Saturday night is not only a full moon, it is a blue moon. If you think that the Twin Falls are beautiful by day, you should see them under moonlight.
No one can tell the story better than Jennie Ivey, as published in the Sparta Expositor.
Twin Falls trails, Foglight Foodhouse, the power house at night.
By Jennie Ivey
Though these destinations don’t all have to be experienced in one trip, if you want to combine breathtaking hikes with a gourmet dinner and then top it off with one of the most surreal nighttime views ever—all in just a few hours–try this close-to-home adventure.
Set your GPS for 275 Powerhouse Road, Walling, TN, the address of Foglight Foodhouse. But when you get to the restaurant, drive on by. They don’t open until suppertime. Continue down curvy Powerhouse Road for a couple of miles. It dead ends—no surprise–at the Great Falls Dam power house, which you may hardly notice at first because you’re too busy gasping at the beauty of the falls.
If you don’t want to hike, park and enjoy the scenery. Marvel at the cliffs and waterfalls. Watch kayakers heave colorful boats onto their shoulders and make their way down the concrete steps that lead to the river.
But if a walk in the woods is what you’re after, you can choose from three trails that begin in this parking lot. The Caney Fork River Gorge Downstream Trail is a 1.6 mile (round-trip) “lollipop” trail that follows a steep bluff line bordering the river. On the opposite side of the parking lot is the trailhead for the Upstream Gorge Trail. It’s 0.5 miles (one way) and provides access to swimming spots such as the “Ice Hole” and the “Warm Hole.”
The third trail–Twin Falls Down River Trail–is a 1.6 mile (round trip) trek. Here, you’re hiking deep in the gorge, with a massive limestone wall on one side of you and the Caney Fork River on the other. In spring, wildflowers abound. The best thing about this trail? You’re pretty much never out of sight of a waterfall, none of which are “natural.” When the Great Falls Dam was built in 1916, it caused water from the Collins and Caney Fork rivers to form a reservoir. Some of the water from that reservoir feeds the powerhouse. But the water also seeps into underground caverns, leaks through the limestone and then spills into the Caney Fork River, creating dazzling cascades everywhere you look.
Now that you’re plenty hungry and thirsty, return to your car and head back up the road to the Foglight Foodhouse, which opens at 5:00 Tuesday through Saturday. (They’re closed Sunday and Monday.) The first thing you may notice as you pull into the gravel parking lot is that the covered entrance to the restaurant’s front door is actually a capsized boat. Check out the outdoor fire pit, where guests can hang out and enjoy some locally-brewed Calfkiller beer while waiting to be seated. Be sure to get a good look, just to the right of the building, at the 600-foot long railroad trestle that spans the Caney Fork River.
And then just stand still and take in the extraordinary aromas wafting through the air.
Owner and executive chef Edward Philpot, who, along with his two brothers, opened Foglight in 1997, calls the little restaurant tucked onto a high bluff overlooking the river “my lantern in the woods.” The brothers have gone their separate ways and a 5,000-square-foot building—complete with outdoor dining overlooking the river–has replaced the original ramshackle restaurant, located about a mile away. But the commitment to offering each Foglight guest a unique and outstanding dining experience remains the same as it was from the beginning.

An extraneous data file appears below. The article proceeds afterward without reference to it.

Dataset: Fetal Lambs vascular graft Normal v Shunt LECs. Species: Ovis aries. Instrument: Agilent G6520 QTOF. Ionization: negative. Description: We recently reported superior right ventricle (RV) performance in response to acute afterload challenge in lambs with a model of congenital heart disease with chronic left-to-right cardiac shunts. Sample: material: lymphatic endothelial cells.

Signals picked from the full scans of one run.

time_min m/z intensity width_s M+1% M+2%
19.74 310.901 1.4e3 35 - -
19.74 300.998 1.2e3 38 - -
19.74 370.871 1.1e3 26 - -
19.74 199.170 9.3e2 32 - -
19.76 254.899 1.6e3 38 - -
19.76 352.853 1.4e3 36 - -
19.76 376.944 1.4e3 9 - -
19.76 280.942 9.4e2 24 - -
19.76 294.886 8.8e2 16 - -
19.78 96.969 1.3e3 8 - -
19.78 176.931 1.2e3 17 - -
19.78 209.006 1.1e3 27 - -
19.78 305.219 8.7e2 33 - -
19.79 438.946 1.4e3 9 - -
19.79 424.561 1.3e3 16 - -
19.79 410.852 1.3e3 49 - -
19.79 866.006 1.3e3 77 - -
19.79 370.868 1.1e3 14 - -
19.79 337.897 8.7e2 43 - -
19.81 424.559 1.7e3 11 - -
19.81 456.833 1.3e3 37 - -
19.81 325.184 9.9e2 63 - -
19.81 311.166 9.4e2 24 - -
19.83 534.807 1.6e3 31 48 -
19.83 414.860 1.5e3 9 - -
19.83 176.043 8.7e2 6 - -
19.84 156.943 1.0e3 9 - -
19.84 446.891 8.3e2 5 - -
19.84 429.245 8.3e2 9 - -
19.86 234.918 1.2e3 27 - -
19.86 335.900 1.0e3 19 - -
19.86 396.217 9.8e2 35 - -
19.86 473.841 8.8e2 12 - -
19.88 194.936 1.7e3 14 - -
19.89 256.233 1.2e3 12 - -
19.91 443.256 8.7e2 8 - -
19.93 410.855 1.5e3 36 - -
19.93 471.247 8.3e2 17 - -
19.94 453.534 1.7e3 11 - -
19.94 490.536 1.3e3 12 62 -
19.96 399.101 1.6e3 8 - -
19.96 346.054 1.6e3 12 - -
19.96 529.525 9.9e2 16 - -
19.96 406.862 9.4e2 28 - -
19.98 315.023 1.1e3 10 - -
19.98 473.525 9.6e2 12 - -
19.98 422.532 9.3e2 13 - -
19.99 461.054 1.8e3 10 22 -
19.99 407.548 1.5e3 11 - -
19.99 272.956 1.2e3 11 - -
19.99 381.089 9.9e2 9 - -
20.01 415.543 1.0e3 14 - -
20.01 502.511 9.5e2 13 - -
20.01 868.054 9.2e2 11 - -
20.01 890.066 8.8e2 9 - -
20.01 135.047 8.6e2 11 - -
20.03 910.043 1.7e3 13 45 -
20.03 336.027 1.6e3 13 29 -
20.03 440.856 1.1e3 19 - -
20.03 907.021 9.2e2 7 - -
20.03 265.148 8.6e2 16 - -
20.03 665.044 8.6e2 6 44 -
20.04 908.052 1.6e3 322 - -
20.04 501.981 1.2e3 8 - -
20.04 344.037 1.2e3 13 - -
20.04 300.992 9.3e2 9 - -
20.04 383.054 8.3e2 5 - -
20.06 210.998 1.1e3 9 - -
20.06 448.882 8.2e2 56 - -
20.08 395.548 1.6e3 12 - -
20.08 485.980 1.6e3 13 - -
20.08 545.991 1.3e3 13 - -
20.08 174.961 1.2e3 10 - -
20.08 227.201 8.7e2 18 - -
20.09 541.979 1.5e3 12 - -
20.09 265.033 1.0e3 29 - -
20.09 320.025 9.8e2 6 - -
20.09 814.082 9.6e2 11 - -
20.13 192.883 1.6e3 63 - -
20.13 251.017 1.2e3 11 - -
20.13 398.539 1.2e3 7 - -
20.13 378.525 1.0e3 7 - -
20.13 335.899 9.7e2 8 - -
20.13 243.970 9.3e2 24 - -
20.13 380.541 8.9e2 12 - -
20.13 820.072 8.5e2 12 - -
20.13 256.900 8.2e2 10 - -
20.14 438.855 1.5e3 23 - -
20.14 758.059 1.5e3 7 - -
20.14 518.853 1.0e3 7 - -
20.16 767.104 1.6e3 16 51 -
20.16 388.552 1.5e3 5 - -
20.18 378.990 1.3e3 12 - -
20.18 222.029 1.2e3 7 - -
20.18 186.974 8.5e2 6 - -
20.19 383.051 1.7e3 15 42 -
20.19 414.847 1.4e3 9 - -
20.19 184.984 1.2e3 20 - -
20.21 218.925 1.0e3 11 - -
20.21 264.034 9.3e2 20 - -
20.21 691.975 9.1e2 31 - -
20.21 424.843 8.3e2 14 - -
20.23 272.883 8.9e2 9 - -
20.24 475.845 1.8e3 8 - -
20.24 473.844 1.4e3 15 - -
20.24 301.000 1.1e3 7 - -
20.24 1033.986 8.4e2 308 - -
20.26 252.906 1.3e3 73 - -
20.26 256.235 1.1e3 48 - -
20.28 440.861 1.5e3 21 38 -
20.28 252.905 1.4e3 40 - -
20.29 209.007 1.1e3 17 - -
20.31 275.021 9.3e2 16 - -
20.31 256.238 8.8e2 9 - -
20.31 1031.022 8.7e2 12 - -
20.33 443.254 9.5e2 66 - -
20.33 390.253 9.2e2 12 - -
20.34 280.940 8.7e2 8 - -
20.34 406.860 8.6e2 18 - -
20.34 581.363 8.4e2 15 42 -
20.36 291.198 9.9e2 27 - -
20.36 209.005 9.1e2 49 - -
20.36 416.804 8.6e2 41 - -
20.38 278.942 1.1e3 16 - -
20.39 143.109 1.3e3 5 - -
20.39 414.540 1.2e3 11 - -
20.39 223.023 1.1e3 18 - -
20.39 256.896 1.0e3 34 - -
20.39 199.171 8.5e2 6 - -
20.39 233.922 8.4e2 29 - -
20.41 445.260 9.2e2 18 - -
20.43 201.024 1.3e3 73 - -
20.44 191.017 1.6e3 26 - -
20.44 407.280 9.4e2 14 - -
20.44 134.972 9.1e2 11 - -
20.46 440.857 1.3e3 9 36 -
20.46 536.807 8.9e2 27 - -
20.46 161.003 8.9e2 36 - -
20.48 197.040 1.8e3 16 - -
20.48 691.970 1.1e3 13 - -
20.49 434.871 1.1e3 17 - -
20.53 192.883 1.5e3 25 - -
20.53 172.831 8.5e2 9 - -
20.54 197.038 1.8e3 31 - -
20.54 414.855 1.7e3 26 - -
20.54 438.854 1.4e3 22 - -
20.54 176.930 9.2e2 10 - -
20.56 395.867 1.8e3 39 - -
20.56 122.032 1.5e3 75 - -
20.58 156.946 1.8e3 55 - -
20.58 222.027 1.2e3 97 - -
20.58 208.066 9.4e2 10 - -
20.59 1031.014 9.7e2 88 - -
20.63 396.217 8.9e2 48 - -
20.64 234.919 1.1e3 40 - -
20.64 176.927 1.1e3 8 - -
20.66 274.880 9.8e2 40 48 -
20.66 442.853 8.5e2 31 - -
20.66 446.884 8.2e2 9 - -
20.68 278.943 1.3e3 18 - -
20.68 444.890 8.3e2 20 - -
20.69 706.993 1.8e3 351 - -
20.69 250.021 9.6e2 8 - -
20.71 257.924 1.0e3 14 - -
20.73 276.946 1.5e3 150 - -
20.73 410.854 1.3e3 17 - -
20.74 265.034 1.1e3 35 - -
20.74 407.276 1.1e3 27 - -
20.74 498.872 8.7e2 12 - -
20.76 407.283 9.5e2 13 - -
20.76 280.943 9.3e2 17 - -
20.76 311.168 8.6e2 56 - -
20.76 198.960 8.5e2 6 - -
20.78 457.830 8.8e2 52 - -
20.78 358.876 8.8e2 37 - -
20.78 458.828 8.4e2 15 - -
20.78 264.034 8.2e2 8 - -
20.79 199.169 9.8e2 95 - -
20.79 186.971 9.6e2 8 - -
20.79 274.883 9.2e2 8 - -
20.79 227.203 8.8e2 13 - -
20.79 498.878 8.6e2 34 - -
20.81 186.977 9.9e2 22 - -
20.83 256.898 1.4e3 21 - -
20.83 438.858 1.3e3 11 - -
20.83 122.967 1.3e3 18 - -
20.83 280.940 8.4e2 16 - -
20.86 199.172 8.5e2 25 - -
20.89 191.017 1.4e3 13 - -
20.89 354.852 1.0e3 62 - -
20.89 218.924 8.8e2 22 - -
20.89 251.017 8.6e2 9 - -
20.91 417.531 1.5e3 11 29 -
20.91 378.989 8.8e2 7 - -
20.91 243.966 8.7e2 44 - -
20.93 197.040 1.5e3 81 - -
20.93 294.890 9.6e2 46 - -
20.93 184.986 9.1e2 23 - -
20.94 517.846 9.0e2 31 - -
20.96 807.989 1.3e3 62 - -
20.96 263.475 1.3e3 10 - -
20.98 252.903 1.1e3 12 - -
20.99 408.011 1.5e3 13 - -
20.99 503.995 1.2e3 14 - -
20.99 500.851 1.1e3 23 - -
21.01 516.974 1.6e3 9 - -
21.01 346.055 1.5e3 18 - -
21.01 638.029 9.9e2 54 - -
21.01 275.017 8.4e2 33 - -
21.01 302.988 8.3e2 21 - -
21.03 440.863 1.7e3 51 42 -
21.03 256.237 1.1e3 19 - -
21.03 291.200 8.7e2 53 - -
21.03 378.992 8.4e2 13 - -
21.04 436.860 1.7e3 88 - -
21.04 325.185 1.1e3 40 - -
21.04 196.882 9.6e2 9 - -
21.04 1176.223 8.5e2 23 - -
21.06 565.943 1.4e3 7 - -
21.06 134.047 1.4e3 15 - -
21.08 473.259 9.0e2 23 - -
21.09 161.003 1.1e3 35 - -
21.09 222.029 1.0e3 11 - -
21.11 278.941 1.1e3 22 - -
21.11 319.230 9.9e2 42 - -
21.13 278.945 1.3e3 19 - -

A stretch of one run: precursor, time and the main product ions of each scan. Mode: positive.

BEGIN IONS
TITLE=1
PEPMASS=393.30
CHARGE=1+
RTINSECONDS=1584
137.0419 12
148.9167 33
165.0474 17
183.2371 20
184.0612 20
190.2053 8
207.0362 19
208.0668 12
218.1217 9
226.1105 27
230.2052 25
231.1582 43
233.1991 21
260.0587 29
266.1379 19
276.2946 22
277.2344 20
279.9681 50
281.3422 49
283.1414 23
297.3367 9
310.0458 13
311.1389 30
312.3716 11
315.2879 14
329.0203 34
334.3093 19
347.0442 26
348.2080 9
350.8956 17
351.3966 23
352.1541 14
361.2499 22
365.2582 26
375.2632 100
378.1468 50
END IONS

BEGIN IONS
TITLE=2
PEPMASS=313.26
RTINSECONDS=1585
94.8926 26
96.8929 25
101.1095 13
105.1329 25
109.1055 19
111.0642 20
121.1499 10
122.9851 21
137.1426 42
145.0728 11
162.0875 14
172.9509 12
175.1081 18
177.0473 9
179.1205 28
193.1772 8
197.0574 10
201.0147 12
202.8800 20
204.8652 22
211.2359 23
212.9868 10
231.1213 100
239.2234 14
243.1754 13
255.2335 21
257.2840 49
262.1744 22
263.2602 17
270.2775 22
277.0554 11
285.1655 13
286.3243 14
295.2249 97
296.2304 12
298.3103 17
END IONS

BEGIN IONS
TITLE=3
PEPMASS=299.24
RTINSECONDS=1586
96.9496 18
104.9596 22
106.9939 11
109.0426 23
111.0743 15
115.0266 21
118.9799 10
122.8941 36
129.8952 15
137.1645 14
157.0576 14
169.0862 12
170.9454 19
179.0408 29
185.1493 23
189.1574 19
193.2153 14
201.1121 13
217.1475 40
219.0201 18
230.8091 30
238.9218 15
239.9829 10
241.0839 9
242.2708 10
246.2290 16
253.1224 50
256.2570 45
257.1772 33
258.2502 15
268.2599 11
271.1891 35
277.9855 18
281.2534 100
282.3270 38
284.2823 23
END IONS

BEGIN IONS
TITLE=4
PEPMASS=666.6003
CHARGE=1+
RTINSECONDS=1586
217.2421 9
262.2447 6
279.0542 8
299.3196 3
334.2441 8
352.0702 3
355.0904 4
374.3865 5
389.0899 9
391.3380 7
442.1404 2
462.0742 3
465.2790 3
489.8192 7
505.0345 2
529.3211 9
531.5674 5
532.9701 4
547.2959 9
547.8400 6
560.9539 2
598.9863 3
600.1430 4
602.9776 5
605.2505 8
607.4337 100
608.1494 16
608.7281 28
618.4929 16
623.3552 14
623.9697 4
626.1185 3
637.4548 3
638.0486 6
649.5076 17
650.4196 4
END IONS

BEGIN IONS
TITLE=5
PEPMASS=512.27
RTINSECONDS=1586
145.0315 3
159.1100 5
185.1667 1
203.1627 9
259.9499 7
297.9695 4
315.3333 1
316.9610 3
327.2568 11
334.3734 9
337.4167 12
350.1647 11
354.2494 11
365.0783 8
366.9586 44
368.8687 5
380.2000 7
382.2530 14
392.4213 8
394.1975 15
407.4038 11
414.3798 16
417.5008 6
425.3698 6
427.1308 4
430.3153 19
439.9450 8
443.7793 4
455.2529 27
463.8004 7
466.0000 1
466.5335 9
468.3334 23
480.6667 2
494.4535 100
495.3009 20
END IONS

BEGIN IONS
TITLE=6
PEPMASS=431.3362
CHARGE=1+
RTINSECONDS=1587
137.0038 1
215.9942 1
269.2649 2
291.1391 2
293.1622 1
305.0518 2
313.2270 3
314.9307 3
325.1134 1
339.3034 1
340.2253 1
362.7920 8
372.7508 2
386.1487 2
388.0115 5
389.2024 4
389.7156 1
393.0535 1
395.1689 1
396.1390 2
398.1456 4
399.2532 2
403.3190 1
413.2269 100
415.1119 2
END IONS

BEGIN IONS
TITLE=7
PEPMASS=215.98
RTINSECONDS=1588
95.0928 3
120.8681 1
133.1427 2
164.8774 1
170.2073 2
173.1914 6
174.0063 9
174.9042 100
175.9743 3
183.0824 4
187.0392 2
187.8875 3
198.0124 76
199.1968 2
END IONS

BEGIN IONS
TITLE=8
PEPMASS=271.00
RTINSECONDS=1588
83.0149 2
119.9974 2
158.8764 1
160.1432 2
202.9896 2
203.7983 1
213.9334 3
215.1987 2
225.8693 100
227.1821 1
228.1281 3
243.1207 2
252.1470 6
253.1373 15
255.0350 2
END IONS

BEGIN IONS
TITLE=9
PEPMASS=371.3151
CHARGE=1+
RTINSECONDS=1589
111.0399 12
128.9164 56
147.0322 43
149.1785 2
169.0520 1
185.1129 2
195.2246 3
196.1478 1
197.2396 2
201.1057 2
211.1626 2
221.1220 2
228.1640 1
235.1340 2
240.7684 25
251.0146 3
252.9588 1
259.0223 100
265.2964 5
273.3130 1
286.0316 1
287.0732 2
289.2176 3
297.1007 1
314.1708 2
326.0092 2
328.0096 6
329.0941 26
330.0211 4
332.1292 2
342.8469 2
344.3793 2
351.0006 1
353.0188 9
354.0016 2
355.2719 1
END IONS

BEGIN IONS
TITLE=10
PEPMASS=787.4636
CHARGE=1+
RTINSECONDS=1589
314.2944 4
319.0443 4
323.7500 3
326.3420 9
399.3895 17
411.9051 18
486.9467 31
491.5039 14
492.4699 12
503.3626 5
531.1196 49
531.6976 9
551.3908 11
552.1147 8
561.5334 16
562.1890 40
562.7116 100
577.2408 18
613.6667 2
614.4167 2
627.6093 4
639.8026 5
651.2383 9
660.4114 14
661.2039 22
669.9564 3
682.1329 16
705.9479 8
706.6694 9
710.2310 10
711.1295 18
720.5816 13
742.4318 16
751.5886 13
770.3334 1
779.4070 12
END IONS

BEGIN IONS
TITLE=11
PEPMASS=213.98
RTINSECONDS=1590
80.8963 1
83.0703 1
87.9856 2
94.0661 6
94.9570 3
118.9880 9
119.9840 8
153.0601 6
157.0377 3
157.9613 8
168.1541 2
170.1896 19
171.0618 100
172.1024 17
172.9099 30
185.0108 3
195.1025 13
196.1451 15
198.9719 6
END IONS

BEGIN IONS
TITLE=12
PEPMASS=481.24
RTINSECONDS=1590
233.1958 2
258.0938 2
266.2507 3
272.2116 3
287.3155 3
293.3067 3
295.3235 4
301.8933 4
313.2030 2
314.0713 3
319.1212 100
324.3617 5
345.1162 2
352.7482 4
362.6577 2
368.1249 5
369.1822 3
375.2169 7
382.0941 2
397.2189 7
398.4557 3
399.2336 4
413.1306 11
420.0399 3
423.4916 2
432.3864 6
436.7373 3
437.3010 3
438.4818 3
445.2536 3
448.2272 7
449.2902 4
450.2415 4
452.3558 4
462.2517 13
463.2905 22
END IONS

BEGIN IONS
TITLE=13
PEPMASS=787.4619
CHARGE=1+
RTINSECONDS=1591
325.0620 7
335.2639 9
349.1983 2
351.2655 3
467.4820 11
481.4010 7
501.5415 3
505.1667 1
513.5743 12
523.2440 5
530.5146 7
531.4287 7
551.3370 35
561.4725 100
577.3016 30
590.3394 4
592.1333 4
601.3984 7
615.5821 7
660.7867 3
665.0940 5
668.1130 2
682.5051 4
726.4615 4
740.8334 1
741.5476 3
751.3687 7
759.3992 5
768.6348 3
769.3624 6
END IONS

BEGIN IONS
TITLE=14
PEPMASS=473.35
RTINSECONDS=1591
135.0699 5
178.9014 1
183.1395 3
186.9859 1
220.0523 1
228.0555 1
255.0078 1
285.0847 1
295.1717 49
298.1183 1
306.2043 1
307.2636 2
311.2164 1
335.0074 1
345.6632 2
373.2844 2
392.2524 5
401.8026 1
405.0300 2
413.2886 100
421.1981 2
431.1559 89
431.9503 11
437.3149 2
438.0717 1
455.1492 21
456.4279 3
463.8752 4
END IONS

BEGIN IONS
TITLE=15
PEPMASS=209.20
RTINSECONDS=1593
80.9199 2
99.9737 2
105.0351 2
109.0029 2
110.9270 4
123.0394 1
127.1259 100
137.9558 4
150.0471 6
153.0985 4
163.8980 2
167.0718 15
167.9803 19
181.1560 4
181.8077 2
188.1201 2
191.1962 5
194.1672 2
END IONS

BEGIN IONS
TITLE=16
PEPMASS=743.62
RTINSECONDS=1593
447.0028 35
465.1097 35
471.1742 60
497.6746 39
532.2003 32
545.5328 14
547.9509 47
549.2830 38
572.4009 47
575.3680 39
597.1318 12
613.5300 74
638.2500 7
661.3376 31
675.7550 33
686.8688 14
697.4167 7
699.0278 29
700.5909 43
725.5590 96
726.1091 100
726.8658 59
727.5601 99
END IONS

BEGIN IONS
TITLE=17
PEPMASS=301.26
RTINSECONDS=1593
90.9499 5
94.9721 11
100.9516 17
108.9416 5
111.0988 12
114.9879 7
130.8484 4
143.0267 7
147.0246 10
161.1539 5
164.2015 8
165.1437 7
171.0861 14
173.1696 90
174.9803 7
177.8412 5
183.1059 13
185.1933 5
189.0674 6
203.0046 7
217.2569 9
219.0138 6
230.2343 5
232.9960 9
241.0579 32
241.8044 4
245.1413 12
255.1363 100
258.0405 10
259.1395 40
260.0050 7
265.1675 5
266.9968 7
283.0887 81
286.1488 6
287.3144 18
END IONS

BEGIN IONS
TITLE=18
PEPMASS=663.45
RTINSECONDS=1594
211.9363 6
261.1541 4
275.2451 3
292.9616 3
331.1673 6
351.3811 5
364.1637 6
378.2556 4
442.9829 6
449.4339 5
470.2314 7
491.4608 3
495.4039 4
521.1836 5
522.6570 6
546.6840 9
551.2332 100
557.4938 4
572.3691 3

“If you’re in a hurry for a meal,” Philpot likes to say, “you’ve come to the wrong restaurant.”
Visitors from far and near enjoy the Foglight’s eclectic menu of fresh seafood, hand-cut meats, pasta dishes, and classic Cajun cuisine. Wonderful appetizers and salads. And an ever-changing dessert menu. Coffee, tea and a variety of soft drinks are offered, as is an impressive selection of micro-brewed beer. Best deal of all? For a nominal corking fee, you can bring your own bottle of wine or spirits.
Not surprisingly, summer weekend evenings are the Foglight’s busiest time. Philpot admits that sometimes, when closing time comes and the last customer has departed, he and his staff like to meander out onto the railroad trestle just to soak in the silence and watch the moon reflect on the water. “We’re always exhausted,” he says with a laugh, “because we give 100% every night. We want to make dinner at the Foglight special for our guests every time they come.”
If you’re not quite ready to hit the road for home after this amazing meal, turn left out of the restaurant parking lot and head back down Powerhouse Road to where the day’s adventures began.
Stop when you spot the gigantic yellow glow. Is this something straight out of “Close Encounters of the Third Kind”? Have space aliens landed in Walling to take a look at Twin Falls in the moonlight? Nope, it’s only the power house, impressive by day but mesmerizing at night. If you’re lucky–or foresighted—enough to have put folding chairs in your trunk, get them out and set them up on the paved pad just above the steps that lead to the river. Notice how the glowering power plant resembles a medieval castle, complete with moat and drawbridge. Relax and let the cool evening breeze blow across your face. Smell the damp earth. Listen to the roar of the falls.
It’s the perfect ending to a perfect day. Right here in White County, Tennessee.